At the Heart of Morality Lies Neuro-Visceral Integration: Lower Cardiac Vagal Tone Predicts Utilitarian Moral Judgment
Social Cognitive and Affective Neuroscience, June 2016
35 Pages Posted: 20 Sep 2015 Last revised: 21 Jun 2016
Date Written: September 19, 2015
Extensive research has examined the role of countervailing emotional and cognitive systems in moral judgment. We speculated that typical human moral judgments may rely on the integration of neural and visceral processes. Specifically, the present research examined whether moral judgment was associated with cardiac vagal tone, a physiological proxy for neuro-visceral integration. The traditional bipolar deontology-utilitarianism index was correlated with resting heart rate variability — an index of cardiac vagal tone — such that more utilitarian judgments were associated with lower heart rate variability. Follow-up analyses using process dissociation, which independently quantifies utilitarian and deontological moral inclinations, provided further evidence that utilitarian (but not deontological) judgments were associated with lower heart rate variability. There results suggest that moral preferences may be sensitive to the functional integration of neural and visceral systems.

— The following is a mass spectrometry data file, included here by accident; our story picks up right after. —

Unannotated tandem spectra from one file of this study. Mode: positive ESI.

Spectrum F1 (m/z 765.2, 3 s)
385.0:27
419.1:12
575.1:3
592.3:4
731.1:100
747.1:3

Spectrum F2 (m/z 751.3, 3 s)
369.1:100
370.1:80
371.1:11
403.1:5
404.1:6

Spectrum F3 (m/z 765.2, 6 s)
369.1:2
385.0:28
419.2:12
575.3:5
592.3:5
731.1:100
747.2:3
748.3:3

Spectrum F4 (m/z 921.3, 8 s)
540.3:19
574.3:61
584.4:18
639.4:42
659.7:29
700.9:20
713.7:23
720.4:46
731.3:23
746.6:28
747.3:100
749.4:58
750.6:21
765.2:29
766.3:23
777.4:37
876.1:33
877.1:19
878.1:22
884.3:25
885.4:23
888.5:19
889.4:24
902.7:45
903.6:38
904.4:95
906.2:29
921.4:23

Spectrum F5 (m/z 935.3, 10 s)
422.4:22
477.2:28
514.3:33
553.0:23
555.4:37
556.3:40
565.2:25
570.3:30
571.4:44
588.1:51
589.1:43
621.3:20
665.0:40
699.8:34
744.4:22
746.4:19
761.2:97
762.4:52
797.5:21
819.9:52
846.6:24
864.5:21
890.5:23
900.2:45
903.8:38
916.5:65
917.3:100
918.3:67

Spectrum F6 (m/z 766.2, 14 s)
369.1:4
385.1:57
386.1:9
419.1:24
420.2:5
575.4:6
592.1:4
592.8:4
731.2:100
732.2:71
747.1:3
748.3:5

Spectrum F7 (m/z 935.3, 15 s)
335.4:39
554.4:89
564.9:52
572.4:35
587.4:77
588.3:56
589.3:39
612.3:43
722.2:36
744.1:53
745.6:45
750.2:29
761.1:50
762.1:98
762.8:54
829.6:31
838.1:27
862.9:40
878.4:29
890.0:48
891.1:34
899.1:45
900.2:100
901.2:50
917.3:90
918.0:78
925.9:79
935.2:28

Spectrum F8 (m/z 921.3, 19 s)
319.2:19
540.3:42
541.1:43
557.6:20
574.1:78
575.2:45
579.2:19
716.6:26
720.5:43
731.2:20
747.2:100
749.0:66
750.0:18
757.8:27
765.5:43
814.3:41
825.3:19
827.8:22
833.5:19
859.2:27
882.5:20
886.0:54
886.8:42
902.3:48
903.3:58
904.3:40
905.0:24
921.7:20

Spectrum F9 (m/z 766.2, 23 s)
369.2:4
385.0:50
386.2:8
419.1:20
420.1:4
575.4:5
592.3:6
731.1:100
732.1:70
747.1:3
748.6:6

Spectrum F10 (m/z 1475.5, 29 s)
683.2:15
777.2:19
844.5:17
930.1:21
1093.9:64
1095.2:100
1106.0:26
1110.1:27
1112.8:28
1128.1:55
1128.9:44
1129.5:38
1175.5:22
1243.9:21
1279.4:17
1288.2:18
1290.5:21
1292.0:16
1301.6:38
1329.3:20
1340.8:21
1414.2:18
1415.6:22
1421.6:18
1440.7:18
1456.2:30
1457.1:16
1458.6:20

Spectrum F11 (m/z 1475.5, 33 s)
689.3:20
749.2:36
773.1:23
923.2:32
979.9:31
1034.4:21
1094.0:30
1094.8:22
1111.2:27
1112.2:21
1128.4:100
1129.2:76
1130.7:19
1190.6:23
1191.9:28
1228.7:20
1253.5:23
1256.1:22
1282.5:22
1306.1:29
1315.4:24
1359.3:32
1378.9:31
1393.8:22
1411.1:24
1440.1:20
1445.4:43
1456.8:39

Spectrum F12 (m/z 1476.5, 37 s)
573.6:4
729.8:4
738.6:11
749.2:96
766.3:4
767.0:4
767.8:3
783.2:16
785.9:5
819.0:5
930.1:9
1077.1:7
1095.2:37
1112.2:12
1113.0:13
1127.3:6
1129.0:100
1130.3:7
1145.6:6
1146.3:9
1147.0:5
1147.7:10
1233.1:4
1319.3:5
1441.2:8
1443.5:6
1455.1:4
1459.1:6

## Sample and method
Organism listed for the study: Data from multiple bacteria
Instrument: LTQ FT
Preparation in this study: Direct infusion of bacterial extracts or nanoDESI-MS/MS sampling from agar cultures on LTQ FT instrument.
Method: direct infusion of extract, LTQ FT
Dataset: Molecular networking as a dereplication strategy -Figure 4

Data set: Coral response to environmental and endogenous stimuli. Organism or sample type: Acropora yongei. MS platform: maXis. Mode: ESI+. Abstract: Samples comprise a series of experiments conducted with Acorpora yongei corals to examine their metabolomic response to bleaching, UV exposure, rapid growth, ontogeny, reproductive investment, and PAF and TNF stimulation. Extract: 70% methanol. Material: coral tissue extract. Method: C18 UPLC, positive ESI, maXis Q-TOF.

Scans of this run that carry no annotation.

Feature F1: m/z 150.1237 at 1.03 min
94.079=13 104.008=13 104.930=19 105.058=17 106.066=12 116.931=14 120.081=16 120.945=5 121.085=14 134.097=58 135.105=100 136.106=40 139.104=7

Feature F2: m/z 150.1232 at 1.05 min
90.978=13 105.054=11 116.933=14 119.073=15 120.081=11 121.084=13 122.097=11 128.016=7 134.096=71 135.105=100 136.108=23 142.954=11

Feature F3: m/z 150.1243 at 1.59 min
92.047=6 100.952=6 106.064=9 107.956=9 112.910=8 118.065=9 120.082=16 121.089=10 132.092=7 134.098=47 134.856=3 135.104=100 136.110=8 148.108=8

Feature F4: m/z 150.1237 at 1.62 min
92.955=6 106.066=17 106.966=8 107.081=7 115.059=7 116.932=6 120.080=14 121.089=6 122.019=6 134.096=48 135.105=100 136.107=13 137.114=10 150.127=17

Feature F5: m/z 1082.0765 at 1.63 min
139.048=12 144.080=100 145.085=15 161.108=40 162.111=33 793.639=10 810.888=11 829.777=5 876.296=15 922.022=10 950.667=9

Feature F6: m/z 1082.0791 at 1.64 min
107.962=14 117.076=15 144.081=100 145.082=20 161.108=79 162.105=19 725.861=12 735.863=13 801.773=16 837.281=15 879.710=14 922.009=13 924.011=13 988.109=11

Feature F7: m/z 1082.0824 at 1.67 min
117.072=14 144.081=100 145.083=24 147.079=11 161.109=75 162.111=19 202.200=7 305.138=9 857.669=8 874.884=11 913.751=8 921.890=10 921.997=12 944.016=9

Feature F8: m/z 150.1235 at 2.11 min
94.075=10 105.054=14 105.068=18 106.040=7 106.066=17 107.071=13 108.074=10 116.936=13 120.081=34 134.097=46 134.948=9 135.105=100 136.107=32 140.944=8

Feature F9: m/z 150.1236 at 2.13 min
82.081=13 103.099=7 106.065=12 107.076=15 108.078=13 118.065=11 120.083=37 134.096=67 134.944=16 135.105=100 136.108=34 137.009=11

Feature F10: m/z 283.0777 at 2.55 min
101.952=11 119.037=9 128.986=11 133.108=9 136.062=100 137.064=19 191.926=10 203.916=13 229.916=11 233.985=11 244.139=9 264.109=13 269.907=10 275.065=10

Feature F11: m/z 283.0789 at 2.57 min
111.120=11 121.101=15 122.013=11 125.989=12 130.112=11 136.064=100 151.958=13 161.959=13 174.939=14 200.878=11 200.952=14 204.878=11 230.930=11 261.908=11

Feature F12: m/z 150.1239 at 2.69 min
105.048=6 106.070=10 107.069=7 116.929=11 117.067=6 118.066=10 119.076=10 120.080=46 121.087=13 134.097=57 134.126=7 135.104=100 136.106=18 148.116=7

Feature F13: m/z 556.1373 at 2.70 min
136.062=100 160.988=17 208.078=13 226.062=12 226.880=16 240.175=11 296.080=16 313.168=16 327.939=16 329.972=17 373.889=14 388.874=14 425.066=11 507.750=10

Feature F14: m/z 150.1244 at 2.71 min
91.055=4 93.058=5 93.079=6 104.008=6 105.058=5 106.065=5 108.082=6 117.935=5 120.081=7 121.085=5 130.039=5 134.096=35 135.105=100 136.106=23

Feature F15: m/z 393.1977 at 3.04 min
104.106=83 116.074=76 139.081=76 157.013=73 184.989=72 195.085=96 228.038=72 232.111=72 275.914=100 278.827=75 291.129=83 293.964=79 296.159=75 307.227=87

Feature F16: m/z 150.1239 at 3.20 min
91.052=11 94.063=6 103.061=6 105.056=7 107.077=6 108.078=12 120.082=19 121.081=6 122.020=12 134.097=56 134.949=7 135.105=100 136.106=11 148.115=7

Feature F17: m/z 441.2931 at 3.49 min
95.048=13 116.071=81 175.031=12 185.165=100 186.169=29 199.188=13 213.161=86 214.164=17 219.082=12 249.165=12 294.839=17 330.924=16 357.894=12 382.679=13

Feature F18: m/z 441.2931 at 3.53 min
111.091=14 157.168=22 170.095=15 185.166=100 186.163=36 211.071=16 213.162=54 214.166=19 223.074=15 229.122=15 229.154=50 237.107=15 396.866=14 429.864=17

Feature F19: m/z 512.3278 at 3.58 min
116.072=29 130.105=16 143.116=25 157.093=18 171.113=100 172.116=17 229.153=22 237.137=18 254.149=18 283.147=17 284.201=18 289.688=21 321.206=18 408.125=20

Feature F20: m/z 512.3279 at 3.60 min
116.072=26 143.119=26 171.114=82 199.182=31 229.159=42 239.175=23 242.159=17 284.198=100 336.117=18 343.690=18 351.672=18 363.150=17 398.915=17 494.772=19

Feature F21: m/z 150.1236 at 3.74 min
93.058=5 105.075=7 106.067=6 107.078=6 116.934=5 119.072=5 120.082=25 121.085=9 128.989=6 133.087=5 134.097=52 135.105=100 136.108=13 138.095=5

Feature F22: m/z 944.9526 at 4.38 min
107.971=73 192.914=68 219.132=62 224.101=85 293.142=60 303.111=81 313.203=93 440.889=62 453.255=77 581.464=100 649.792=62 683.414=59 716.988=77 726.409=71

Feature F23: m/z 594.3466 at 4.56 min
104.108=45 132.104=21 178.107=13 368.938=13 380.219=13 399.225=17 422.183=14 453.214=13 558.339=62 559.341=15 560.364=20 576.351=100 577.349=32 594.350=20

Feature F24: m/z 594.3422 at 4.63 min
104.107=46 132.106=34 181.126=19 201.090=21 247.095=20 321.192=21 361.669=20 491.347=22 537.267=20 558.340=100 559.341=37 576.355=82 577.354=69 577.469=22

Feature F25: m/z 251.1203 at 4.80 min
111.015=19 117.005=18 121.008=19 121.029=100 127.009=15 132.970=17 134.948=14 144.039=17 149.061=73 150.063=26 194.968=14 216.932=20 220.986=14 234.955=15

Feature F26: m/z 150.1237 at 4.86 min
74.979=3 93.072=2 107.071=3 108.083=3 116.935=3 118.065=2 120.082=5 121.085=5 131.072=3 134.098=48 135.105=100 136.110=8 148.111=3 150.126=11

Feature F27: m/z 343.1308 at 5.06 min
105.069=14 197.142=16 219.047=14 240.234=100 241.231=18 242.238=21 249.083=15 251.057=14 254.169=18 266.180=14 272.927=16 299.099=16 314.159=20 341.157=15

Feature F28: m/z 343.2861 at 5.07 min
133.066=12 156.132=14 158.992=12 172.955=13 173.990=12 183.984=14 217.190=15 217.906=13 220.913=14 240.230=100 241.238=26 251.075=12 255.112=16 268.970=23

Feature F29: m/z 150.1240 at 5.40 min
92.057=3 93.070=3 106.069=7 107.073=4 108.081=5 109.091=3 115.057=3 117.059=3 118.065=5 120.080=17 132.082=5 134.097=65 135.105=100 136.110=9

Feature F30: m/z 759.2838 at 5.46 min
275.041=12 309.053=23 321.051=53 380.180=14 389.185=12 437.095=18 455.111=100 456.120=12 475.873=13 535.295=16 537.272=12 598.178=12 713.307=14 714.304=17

Keywords: Moral judgment, vagal tone, neurovisceral integration, heart rate variability, utilitarianism, cardiac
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